Case Studies :
This portion of the website is dedicated to artists, artorks and other cultural signifiers that have informed my work. Each article or topic is accompanied by an overview with practical reflection.
A studio visit with Grayson Perry
in April, I had the pleasure of paying a visit to Grayson Perry studio and meeting this phenomenal artist and winner of England's highly acclaimed Turner Prize. As an artist with a background in ceramics, it was particularly fascinating for me to learn about his practice and the craftsman behind the character Claire.
I had read Cycles of Violence and browsed The Tomb of the Unknown Craftsman and this gave me a good understanding that his personae and his work were something that needed to be understood individually. His avid interest in Greek pottery, anthropology and folk art are what allowed me-an American of Greek ancestry, to connect with what he did culturally. What struck me most that he was not only a family man, but a highly expressive individual, a veteran of some of the hardest travails and difficulties that artists are faced with.
Like myself he had made a studio practice out of squat -living and had somehow persevered-a case for survival (as much a case for sustainability of practice if there ever was one).
He spoke of his tenacity and the summoned efforts to face his demons and forge ahead despite [the artist's life's] obstacles and emerged to providing artists across London's subterranean ecologies with a voice-one that transcends the urban myth and our very realities with his notion of the Hobbit and the Punk Rocker-one who perseveres through craft and hard work, the other breaking from trends both inane and mundane in the context of London's artistic ecology.
His profound understanding of ceremony and ritual across cultures and the way in which he has used experience or recursive logic to overcome trauma and hardship alike are a testament to what I would call a winning case study.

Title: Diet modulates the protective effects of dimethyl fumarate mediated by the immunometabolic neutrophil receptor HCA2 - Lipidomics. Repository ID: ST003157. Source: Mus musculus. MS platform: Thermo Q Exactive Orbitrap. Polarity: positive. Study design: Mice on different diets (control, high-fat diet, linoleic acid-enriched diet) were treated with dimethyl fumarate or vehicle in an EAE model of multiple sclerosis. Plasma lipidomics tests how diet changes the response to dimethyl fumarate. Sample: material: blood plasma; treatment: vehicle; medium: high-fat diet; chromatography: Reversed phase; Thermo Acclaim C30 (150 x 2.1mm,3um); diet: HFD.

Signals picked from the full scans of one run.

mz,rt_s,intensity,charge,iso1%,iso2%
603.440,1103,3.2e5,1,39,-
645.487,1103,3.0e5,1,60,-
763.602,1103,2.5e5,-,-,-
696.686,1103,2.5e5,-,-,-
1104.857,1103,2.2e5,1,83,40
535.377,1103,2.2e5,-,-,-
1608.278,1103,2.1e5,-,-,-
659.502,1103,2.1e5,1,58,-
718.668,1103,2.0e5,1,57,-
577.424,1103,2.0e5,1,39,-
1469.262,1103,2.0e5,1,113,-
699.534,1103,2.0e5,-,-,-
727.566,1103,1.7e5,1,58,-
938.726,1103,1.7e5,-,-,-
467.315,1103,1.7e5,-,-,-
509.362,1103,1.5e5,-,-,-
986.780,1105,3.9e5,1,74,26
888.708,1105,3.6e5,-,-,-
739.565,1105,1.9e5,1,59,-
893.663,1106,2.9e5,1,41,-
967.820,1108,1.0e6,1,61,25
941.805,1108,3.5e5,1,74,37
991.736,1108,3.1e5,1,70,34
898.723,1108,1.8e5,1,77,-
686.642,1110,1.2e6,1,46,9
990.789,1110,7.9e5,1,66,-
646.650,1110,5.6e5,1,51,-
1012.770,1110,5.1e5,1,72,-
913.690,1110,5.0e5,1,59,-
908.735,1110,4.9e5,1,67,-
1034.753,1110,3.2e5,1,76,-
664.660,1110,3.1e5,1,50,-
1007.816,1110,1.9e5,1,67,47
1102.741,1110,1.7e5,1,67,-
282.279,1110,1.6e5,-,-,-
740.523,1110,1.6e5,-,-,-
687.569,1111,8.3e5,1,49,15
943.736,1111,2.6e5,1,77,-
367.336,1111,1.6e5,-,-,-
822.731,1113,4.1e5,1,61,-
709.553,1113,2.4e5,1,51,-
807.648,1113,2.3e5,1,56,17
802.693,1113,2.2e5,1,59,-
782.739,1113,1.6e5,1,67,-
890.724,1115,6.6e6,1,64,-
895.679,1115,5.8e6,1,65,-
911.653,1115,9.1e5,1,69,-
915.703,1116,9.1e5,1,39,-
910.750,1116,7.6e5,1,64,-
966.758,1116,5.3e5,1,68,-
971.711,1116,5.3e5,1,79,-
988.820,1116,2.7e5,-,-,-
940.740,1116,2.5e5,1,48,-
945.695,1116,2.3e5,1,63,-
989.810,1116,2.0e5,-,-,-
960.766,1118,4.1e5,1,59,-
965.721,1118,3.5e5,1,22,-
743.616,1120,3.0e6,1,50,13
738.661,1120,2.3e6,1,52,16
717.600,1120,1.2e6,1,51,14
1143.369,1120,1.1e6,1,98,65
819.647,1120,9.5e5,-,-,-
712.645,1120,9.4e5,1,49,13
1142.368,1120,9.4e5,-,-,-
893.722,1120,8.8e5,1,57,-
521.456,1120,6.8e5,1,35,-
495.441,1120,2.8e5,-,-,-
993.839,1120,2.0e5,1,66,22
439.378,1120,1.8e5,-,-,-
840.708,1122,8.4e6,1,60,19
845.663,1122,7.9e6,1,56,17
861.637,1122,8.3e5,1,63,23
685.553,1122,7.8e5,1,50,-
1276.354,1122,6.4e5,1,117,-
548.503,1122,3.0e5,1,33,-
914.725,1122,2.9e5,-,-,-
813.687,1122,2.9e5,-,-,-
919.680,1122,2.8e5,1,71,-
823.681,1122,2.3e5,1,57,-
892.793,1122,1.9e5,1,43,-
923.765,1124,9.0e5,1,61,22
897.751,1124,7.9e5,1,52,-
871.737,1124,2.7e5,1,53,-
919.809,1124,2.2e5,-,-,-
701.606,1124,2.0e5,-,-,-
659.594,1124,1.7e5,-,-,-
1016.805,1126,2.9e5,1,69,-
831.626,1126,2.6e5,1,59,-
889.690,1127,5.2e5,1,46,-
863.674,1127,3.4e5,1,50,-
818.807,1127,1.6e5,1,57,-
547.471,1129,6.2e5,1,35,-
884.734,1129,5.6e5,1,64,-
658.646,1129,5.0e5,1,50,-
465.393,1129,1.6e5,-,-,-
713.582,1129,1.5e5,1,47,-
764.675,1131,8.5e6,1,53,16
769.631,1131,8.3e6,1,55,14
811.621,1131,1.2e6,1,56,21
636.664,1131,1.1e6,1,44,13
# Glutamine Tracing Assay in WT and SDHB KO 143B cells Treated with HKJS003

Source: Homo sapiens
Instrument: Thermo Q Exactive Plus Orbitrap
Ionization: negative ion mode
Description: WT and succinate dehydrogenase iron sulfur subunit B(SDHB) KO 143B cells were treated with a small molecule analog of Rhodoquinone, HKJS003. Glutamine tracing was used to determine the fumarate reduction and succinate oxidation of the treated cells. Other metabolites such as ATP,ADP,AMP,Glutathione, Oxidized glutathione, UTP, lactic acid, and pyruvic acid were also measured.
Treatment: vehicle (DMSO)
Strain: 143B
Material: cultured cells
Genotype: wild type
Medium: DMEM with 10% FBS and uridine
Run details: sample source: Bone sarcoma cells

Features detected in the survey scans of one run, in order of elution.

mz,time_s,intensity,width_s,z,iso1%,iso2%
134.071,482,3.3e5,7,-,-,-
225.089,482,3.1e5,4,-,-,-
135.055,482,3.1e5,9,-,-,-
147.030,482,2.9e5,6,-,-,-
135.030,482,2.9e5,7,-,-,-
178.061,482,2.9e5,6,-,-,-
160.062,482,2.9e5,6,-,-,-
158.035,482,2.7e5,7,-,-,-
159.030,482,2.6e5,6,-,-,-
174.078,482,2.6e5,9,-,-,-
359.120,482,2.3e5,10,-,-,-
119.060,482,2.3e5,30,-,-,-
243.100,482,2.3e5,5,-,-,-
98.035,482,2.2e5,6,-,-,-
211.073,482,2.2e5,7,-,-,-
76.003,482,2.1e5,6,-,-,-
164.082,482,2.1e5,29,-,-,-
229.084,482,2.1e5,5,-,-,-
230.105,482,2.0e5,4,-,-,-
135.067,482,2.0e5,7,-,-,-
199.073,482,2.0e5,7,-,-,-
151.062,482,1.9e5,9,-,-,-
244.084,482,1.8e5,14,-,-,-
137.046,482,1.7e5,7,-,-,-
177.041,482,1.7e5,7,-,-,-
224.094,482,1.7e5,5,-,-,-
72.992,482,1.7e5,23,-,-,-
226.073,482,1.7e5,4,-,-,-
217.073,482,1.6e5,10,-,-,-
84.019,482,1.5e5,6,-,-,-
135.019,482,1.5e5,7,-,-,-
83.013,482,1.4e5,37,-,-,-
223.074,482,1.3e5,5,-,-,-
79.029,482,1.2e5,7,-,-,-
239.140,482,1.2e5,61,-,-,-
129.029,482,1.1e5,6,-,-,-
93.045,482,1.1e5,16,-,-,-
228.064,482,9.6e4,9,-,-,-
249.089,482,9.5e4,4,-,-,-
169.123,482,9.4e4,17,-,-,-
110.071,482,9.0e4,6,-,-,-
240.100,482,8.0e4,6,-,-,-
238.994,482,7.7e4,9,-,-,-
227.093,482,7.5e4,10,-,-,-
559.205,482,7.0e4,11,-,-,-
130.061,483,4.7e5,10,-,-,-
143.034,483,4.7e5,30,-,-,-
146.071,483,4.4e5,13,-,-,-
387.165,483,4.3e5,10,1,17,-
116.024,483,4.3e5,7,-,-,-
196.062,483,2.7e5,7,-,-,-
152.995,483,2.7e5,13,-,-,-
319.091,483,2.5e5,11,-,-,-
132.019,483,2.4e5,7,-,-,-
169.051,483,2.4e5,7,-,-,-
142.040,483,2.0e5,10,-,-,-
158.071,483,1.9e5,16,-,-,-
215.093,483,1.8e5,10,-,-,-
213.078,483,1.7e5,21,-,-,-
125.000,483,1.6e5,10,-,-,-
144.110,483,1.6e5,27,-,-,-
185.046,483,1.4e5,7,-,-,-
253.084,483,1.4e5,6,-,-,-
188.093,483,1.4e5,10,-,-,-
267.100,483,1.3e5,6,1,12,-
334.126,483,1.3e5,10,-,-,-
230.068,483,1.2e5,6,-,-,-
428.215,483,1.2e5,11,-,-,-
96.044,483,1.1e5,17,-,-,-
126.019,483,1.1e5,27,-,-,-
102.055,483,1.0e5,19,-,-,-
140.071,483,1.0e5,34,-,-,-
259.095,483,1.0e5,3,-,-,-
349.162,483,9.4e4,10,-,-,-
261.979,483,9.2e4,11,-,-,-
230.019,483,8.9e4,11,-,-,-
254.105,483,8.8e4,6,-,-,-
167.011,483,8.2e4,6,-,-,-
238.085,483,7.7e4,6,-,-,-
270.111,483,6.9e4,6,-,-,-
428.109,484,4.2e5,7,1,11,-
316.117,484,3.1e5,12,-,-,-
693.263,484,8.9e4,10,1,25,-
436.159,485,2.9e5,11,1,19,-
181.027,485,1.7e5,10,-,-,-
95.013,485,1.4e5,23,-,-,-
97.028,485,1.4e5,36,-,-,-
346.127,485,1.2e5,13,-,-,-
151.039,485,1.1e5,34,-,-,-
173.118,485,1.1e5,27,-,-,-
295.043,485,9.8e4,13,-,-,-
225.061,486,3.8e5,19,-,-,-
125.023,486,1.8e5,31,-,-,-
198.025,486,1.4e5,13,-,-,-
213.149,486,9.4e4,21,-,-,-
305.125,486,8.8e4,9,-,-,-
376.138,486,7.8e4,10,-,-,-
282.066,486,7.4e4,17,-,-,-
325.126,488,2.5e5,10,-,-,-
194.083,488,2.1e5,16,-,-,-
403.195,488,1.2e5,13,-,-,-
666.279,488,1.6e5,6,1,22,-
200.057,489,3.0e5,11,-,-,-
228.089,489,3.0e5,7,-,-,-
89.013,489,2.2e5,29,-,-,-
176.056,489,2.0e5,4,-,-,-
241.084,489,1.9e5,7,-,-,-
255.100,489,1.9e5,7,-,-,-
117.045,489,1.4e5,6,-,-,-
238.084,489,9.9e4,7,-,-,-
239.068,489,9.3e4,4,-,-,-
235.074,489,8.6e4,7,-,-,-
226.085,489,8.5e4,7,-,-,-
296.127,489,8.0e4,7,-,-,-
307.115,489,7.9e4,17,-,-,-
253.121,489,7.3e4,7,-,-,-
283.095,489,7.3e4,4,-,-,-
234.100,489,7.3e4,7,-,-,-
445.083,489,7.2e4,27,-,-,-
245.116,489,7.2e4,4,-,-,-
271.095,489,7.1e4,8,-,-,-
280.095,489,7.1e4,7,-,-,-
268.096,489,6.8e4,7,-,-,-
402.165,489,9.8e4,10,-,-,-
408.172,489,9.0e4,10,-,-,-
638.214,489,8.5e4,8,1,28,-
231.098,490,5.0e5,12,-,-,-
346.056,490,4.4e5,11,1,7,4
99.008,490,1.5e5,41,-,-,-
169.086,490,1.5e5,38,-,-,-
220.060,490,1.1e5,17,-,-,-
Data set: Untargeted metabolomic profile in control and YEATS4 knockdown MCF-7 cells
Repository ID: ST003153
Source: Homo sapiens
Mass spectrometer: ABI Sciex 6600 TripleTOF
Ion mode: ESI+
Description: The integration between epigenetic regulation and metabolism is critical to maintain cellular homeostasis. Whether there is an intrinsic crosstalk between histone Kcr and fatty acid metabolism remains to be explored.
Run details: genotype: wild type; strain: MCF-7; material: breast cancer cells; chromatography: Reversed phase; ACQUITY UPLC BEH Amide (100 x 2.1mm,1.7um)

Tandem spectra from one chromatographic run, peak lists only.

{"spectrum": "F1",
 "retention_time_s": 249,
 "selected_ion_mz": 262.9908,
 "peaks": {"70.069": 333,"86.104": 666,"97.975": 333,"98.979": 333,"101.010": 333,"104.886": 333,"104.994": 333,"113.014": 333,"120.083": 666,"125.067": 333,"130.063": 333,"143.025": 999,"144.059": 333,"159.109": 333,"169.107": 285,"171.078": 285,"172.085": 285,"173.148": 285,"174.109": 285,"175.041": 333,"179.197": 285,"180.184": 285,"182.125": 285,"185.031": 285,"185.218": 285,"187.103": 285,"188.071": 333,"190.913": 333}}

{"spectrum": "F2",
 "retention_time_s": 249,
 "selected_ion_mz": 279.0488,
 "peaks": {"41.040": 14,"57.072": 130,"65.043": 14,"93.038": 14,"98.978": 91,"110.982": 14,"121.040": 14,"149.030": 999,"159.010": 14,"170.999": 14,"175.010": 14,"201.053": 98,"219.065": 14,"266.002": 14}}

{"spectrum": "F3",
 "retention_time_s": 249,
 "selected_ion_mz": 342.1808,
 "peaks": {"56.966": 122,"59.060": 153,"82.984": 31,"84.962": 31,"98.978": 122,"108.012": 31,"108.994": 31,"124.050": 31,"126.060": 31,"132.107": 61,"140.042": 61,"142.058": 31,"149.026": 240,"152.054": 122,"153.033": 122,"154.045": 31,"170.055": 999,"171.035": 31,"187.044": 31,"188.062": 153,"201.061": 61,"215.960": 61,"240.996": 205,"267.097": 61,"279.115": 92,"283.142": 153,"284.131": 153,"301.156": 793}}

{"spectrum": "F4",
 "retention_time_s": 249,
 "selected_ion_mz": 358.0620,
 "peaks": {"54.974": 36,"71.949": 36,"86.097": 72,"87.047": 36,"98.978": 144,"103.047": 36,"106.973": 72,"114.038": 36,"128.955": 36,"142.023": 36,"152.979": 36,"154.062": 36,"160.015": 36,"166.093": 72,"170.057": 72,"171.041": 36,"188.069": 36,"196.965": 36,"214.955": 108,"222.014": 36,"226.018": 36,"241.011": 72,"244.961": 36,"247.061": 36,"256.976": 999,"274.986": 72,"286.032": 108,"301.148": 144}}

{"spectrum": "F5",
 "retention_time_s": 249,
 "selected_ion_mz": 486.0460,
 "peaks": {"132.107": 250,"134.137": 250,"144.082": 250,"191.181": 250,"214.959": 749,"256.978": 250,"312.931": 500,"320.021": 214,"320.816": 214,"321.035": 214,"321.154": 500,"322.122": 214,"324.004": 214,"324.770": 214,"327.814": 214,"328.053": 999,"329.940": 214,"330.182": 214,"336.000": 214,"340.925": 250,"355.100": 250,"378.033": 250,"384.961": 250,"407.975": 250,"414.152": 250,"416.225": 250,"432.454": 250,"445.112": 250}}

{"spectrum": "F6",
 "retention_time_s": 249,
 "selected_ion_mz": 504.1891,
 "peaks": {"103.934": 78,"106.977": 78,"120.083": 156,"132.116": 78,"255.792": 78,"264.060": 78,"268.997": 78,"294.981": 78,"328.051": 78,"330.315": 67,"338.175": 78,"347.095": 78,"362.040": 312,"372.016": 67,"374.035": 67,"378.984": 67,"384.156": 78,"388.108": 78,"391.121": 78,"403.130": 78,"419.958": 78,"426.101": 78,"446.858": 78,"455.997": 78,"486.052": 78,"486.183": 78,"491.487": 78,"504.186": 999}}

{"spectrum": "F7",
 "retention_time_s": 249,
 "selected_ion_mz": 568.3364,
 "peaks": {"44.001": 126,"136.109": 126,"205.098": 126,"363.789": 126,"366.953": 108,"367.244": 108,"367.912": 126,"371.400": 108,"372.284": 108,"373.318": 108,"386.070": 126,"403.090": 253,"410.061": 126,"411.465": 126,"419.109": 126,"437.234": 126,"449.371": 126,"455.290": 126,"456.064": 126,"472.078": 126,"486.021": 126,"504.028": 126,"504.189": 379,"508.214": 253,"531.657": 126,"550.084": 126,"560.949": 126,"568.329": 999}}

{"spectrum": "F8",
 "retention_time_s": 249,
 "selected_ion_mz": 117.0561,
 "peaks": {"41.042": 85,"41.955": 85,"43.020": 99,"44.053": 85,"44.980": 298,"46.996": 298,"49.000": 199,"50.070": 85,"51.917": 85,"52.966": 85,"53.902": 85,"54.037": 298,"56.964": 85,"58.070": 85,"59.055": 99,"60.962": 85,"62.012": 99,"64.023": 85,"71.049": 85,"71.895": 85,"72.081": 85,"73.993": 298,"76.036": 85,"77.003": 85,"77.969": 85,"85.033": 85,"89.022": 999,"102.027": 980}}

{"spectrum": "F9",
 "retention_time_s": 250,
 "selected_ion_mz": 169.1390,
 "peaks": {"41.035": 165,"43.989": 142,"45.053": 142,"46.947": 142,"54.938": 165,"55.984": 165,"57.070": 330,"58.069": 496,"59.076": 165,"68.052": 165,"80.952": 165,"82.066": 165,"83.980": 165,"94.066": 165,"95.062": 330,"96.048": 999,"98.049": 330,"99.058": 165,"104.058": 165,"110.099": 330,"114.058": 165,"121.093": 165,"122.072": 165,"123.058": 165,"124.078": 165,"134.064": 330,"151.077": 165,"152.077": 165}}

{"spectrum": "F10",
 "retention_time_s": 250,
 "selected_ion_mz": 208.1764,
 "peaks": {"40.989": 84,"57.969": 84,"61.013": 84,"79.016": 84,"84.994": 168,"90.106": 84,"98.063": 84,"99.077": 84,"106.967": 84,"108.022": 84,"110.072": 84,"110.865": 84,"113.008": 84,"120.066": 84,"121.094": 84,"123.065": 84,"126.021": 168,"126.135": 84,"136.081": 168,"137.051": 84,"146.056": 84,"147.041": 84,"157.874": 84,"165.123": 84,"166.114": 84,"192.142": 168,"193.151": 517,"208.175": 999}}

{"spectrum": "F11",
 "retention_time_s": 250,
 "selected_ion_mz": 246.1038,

The experience brought me closer to what it means to be an artist, the sense that we are all perhaps a bit different and yet so very much alike in our profound love for craft and in our need for understanding and validation, sister souls.
...and yes, I had the pleasure of meeting the revered and sacred kiln god, Alan Measles.
Deskilling in context
Today the remnants of any nostalgia for the artisanal which once hung over the early twentieth-century debate have long vanished, as consciousness of the copy in our daily technological practices has dismantled notions of expressive and formal uniqueness. The implications for art from this are indisputable. Art is not just a series of unique inheritable objects produced by diligent individualized handcraft, but also the outcome of a set of shared iterative skills, temporal forms and collective relations. In this its forms are dispersible, expandable and endlessly reproducible.
Yet discussions of skill, deskilling and reskilling in art are barely broached in contemporary art theory.11 Too much theory and history, in fact, filters its sense of art’s futurity from a narcissistic mourning of art’s would-be lost affective qualities and possibilities. As a result
the interpretative disciplines can hardly keep
up with the social, cognitive and cultural forces that are now bearing down on the category of art.
To reposition artistic technique in relation to replicant thinking and general social technique is not an attempt
to provide art with a set of functional use-values borrowed unmediated from science, as if the solution to the alienated social form of art was art’s greater openness to scientific method and technology per se. This is the fundamental problem with complexity theory, and cultural theory influenced by it, which map, in an enfeebled way, a bioscientific model of mutation on to cultural practice and social agency, as if art was a self- replicating intellectual system free of cultural and social division.12 Rather, the fundamental issue remains: how might the autonomy of artistic technique be a condition of general social technique, and of use-values external to the realm of art?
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